SINGAPORE — A new study reveals that half of all TikTok posts about baby boomers perpetuate ageist stereotypes. Moreover, researchers warn that this is only widening the hostile divide between younger and older generations.
The predominantly teen and young adult user base of TikTok must not misrepresent older people, especially as the global population continues to age, argue researchers from the National University of Singapore. The team analyzed 673 TikTok videos, marked with the hashtags #Boomer and/or #OkBoomer, collectively garnering over 5.4 billion views.
Baby boomers, born between 1946 and 1964, are now between 58 and 75 years-old. They come after the Silent Generation and precede Generation X. Given that TikTok, launched in 2016, is rapidly outpacing social media rivals like Facebook and Twitter in popularity among the youth, it offers insight into young people’s attitudes towards the older generations.
The researchers categorized these videos into nine topics, including perceived warmth or coldness and the wealth gap. The study found that half of the videos cast boomers in a negative light. Negative stereotypes of older adults, including portraying them as slow, irrelevant, and incompetent, were more likely to be linked to videos about the older generation’s values and beliefs, negative encounters with older adults, or perceived antagonism from older adults towards the young.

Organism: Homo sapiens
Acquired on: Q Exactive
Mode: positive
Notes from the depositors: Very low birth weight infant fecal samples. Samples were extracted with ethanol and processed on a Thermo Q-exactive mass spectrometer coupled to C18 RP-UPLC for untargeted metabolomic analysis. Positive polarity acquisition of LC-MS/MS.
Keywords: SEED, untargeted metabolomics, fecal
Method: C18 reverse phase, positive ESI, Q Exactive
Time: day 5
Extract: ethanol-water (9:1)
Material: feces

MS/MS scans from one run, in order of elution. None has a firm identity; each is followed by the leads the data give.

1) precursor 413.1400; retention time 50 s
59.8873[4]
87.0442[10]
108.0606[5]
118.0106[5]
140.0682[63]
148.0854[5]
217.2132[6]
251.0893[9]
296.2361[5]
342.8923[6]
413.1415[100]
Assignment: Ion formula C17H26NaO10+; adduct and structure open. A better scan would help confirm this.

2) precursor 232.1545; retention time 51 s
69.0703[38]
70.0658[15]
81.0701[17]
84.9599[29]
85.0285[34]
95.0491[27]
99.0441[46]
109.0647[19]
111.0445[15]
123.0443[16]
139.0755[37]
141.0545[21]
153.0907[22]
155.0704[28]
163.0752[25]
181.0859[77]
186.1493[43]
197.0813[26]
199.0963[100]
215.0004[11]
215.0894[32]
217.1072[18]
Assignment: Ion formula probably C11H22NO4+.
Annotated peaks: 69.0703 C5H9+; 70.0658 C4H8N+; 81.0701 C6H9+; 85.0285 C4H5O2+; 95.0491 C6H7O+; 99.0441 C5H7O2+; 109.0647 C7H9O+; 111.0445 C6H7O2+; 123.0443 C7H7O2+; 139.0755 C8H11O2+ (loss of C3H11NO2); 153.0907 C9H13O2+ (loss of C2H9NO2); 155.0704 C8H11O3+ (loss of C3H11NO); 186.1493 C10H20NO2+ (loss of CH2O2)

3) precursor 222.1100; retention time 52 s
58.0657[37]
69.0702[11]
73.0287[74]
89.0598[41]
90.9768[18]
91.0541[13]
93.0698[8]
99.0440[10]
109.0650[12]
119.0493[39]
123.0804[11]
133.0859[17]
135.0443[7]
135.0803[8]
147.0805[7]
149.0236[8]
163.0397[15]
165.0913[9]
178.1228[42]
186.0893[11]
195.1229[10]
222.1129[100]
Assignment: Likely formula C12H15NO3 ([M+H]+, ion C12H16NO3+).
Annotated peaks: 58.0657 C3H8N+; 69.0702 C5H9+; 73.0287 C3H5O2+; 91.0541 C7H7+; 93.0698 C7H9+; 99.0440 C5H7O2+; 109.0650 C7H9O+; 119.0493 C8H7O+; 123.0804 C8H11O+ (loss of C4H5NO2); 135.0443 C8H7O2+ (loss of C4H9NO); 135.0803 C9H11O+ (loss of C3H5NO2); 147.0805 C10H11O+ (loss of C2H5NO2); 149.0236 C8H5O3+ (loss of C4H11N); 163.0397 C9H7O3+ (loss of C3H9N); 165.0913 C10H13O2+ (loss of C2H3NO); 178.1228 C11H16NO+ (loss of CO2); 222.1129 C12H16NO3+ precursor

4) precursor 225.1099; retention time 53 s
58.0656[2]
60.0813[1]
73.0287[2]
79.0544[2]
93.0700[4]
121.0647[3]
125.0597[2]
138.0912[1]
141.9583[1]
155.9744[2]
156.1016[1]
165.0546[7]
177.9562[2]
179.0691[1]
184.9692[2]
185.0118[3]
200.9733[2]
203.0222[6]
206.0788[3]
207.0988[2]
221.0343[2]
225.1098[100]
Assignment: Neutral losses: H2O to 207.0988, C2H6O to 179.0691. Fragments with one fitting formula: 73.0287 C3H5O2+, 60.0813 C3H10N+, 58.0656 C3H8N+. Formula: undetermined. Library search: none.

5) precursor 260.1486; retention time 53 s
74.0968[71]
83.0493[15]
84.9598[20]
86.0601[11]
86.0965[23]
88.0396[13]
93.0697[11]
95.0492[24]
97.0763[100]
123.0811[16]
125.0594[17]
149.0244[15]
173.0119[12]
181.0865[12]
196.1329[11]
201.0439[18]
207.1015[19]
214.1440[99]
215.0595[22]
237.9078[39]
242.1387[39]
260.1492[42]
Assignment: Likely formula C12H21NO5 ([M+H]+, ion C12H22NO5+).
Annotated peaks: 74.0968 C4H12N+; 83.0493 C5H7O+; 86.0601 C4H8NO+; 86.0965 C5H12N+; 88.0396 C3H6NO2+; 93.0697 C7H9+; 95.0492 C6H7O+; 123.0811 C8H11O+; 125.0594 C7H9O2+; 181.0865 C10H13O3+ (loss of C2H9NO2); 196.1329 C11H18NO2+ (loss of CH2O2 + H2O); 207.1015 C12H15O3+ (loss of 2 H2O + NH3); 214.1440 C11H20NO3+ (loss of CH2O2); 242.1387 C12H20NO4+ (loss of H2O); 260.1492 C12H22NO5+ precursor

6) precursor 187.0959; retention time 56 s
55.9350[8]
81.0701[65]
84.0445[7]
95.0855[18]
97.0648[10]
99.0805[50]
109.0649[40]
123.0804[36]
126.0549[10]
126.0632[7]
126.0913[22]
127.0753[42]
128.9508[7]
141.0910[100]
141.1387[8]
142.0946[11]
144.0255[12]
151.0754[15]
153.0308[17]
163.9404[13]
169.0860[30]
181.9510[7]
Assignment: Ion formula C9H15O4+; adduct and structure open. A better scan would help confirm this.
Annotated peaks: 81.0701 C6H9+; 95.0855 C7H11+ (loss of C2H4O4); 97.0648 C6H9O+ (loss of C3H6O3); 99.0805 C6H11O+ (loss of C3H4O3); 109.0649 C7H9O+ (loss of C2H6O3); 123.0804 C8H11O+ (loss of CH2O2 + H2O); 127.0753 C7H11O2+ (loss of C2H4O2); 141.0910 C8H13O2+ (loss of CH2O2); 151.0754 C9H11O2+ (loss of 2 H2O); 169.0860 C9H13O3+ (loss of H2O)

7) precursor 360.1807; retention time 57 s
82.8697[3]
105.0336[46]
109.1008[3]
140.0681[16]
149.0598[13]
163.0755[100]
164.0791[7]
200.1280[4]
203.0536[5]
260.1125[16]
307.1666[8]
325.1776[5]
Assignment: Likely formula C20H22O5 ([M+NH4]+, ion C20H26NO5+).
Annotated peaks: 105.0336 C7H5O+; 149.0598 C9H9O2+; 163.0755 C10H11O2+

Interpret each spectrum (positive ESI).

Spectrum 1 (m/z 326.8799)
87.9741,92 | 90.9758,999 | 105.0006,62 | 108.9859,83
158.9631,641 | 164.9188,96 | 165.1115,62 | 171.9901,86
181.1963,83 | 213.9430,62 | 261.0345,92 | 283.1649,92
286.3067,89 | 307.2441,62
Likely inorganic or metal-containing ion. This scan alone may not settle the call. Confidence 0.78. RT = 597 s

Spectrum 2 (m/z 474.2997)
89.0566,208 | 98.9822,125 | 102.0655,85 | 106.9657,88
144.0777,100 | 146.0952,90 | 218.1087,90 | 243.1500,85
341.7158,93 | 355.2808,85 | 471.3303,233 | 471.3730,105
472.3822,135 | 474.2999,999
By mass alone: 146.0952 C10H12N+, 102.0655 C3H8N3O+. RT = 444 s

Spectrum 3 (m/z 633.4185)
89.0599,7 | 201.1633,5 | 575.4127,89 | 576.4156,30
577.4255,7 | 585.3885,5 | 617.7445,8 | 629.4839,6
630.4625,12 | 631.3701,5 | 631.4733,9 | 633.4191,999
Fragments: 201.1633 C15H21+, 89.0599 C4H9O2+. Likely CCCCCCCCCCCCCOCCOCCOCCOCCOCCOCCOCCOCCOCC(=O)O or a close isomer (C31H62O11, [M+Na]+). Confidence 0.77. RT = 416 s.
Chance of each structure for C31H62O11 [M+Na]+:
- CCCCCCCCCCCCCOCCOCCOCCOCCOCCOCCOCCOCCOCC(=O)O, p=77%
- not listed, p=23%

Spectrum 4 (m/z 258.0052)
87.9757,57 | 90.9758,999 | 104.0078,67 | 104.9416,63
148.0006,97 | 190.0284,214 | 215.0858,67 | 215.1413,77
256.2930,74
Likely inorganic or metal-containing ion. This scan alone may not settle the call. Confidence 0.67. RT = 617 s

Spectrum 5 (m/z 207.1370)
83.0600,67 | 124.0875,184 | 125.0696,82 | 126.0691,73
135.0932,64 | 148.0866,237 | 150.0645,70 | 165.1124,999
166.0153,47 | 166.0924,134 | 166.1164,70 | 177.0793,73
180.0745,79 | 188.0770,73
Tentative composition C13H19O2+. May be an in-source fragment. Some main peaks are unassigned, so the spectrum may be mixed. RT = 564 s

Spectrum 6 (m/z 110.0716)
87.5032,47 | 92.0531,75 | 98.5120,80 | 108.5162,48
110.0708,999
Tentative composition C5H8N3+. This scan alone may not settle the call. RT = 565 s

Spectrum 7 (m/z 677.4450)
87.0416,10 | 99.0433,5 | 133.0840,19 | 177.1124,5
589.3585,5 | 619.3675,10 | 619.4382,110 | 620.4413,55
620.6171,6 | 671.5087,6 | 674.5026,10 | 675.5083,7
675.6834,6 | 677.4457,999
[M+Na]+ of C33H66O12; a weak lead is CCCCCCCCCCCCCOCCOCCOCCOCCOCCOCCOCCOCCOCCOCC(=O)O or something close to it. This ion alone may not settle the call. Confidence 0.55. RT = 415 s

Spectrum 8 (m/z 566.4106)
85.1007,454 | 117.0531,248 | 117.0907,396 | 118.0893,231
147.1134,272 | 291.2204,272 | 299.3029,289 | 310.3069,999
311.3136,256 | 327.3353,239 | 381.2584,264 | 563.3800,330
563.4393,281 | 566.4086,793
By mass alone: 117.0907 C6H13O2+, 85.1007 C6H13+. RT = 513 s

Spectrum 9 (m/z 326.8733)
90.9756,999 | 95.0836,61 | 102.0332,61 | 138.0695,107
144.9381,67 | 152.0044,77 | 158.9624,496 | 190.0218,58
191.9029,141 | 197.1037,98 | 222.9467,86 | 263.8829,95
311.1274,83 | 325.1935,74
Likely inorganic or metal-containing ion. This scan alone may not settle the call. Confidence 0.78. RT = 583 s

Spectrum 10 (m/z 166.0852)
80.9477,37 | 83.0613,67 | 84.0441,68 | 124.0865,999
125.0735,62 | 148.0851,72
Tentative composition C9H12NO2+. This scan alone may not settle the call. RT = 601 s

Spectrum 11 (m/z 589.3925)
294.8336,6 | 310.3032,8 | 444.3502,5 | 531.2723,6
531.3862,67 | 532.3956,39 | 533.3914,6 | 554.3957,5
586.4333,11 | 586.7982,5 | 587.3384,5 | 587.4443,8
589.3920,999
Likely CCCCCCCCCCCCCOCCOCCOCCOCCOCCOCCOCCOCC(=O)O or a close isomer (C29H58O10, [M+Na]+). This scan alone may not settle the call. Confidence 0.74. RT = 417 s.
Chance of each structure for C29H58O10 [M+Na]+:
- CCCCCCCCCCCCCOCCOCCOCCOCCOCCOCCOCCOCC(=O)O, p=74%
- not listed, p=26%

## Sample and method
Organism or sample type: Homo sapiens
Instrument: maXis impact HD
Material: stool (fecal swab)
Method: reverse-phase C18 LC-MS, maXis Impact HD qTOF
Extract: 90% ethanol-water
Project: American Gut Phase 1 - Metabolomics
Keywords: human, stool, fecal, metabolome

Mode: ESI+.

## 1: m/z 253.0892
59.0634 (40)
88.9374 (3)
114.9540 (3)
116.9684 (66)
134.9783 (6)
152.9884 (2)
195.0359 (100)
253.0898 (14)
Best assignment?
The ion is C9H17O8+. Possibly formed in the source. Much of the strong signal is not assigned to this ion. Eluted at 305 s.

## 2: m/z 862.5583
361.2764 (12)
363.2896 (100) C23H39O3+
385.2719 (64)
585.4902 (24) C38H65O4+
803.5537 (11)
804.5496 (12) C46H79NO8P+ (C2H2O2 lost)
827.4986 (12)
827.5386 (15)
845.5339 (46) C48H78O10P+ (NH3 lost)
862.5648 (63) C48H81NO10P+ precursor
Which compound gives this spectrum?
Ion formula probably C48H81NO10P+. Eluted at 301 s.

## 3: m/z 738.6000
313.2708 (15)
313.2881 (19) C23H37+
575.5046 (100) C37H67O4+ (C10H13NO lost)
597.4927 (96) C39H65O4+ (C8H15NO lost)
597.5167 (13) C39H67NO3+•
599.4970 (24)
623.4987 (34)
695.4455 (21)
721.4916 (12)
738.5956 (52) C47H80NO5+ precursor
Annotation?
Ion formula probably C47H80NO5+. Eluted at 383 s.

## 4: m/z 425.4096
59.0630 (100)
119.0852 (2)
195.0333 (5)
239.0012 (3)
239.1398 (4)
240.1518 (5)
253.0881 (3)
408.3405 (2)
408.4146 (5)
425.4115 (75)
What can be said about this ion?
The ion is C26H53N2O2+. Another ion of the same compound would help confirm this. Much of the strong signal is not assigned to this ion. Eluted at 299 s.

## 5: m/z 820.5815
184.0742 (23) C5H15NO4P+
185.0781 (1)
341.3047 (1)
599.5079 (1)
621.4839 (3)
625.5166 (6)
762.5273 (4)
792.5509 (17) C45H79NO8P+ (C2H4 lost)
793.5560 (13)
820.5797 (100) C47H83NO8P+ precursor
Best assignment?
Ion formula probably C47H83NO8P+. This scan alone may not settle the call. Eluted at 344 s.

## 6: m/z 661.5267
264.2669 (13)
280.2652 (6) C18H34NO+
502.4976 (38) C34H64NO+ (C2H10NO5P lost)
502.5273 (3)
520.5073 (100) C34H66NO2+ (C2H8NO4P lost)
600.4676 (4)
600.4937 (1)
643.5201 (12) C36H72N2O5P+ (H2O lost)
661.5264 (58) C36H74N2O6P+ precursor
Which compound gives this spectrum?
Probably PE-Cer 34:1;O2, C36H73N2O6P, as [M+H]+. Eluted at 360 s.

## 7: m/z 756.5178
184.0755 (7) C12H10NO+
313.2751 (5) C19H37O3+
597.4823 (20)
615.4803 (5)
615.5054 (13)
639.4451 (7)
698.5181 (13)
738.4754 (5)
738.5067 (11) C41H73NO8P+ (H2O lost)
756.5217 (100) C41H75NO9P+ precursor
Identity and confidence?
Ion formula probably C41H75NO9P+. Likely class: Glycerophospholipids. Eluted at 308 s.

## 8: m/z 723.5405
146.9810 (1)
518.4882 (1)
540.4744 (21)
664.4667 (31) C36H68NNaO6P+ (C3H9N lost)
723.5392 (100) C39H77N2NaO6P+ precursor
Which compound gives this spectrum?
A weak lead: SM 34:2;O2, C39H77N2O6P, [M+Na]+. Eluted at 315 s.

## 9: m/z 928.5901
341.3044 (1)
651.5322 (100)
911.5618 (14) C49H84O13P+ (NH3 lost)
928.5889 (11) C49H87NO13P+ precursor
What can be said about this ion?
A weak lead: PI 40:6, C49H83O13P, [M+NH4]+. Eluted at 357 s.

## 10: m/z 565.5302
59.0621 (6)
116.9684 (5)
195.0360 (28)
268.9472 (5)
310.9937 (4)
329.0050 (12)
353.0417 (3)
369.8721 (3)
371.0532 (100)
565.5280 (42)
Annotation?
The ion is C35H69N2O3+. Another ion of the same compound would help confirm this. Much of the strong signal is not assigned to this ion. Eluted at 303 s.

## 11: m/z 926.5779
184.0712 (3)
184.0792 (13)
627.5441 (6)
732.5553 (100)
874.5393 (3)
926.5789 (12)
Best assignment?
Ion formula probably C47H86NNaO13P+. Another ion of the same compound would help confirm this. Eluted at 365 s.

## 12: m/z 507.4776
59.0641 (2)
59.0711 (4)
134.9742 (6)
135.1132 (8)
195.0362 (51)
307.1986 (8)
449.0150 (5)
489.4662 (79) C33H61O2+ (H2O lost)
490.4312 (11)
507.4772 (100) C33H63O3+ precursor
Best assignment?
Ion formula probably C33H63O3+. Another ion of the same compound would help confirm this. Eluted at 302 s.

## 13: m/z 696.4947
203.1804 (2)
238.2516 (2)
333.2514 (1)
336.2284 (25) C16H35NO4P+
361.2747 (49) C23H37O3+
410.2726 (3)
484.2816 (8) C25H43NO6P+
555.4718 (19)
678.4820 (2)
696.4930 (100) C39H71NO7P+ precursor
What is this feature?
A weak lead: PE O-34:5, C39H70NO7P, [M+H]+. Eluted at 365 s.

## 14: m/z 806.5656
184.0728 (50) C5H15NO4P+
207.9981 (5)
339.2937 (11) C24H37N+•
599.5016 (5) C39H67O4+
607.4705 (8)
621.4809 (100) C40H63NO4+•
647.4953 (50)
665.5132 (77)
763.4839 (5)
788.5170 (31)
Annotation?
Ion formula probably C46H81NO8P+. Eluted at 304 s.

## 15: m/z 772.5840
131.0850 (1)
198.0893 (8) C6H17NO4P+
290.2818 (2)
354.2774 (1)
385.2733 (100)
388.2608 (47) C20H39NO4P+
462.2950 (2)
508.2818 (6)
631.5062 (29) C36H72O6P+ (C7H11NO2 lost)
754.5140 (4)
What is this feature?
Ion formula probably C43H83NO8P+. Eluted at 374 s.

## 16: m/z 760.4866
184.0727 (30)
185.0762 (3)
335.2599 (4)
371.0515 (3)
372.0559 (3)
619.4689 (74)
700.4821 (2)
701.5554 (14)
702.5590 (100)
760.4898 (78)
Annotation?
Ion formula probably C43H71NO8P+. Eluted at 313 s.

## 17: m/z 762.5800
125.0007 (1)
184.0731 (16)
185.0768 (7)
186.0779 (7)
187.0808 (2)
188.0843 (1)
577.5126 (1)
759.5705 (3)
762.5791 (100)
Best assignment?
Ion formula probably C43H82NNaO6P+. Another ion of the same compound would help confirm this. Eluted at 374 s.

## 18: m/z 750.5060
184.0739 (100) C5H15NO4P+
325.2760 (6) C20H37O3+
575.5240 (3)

Videos portraying older adults as warm-hearted were 43 percent less likely to contain negative stereotypes. Positive stereotypes encompassed depictions of boomers as generous and kind. Over half of the videos suggested that younger people perceive older adults as having values and beliefs incompatible with their own, particularly on issues related to gender, sexuality, and race.
Many videos featured younger users recounting instances where they felt belittled by older adults because of their youth. In these reenactments, they expressed their frustration at being labeled as oversensitive, narcissistic, or excessively reliant on technology. Of all the analyzed videos, 49.3 percent contained negative ageist stereotypes.
The researchers emphasize the need to understand how older individuals are depicted on TikTok, given that social media use can influence the well-being and quality of life of older people and promote intergenerational solidarity.
The study is published in the journal PLoS ONE.
South West News Service writer Jim Leffman contributed to this report.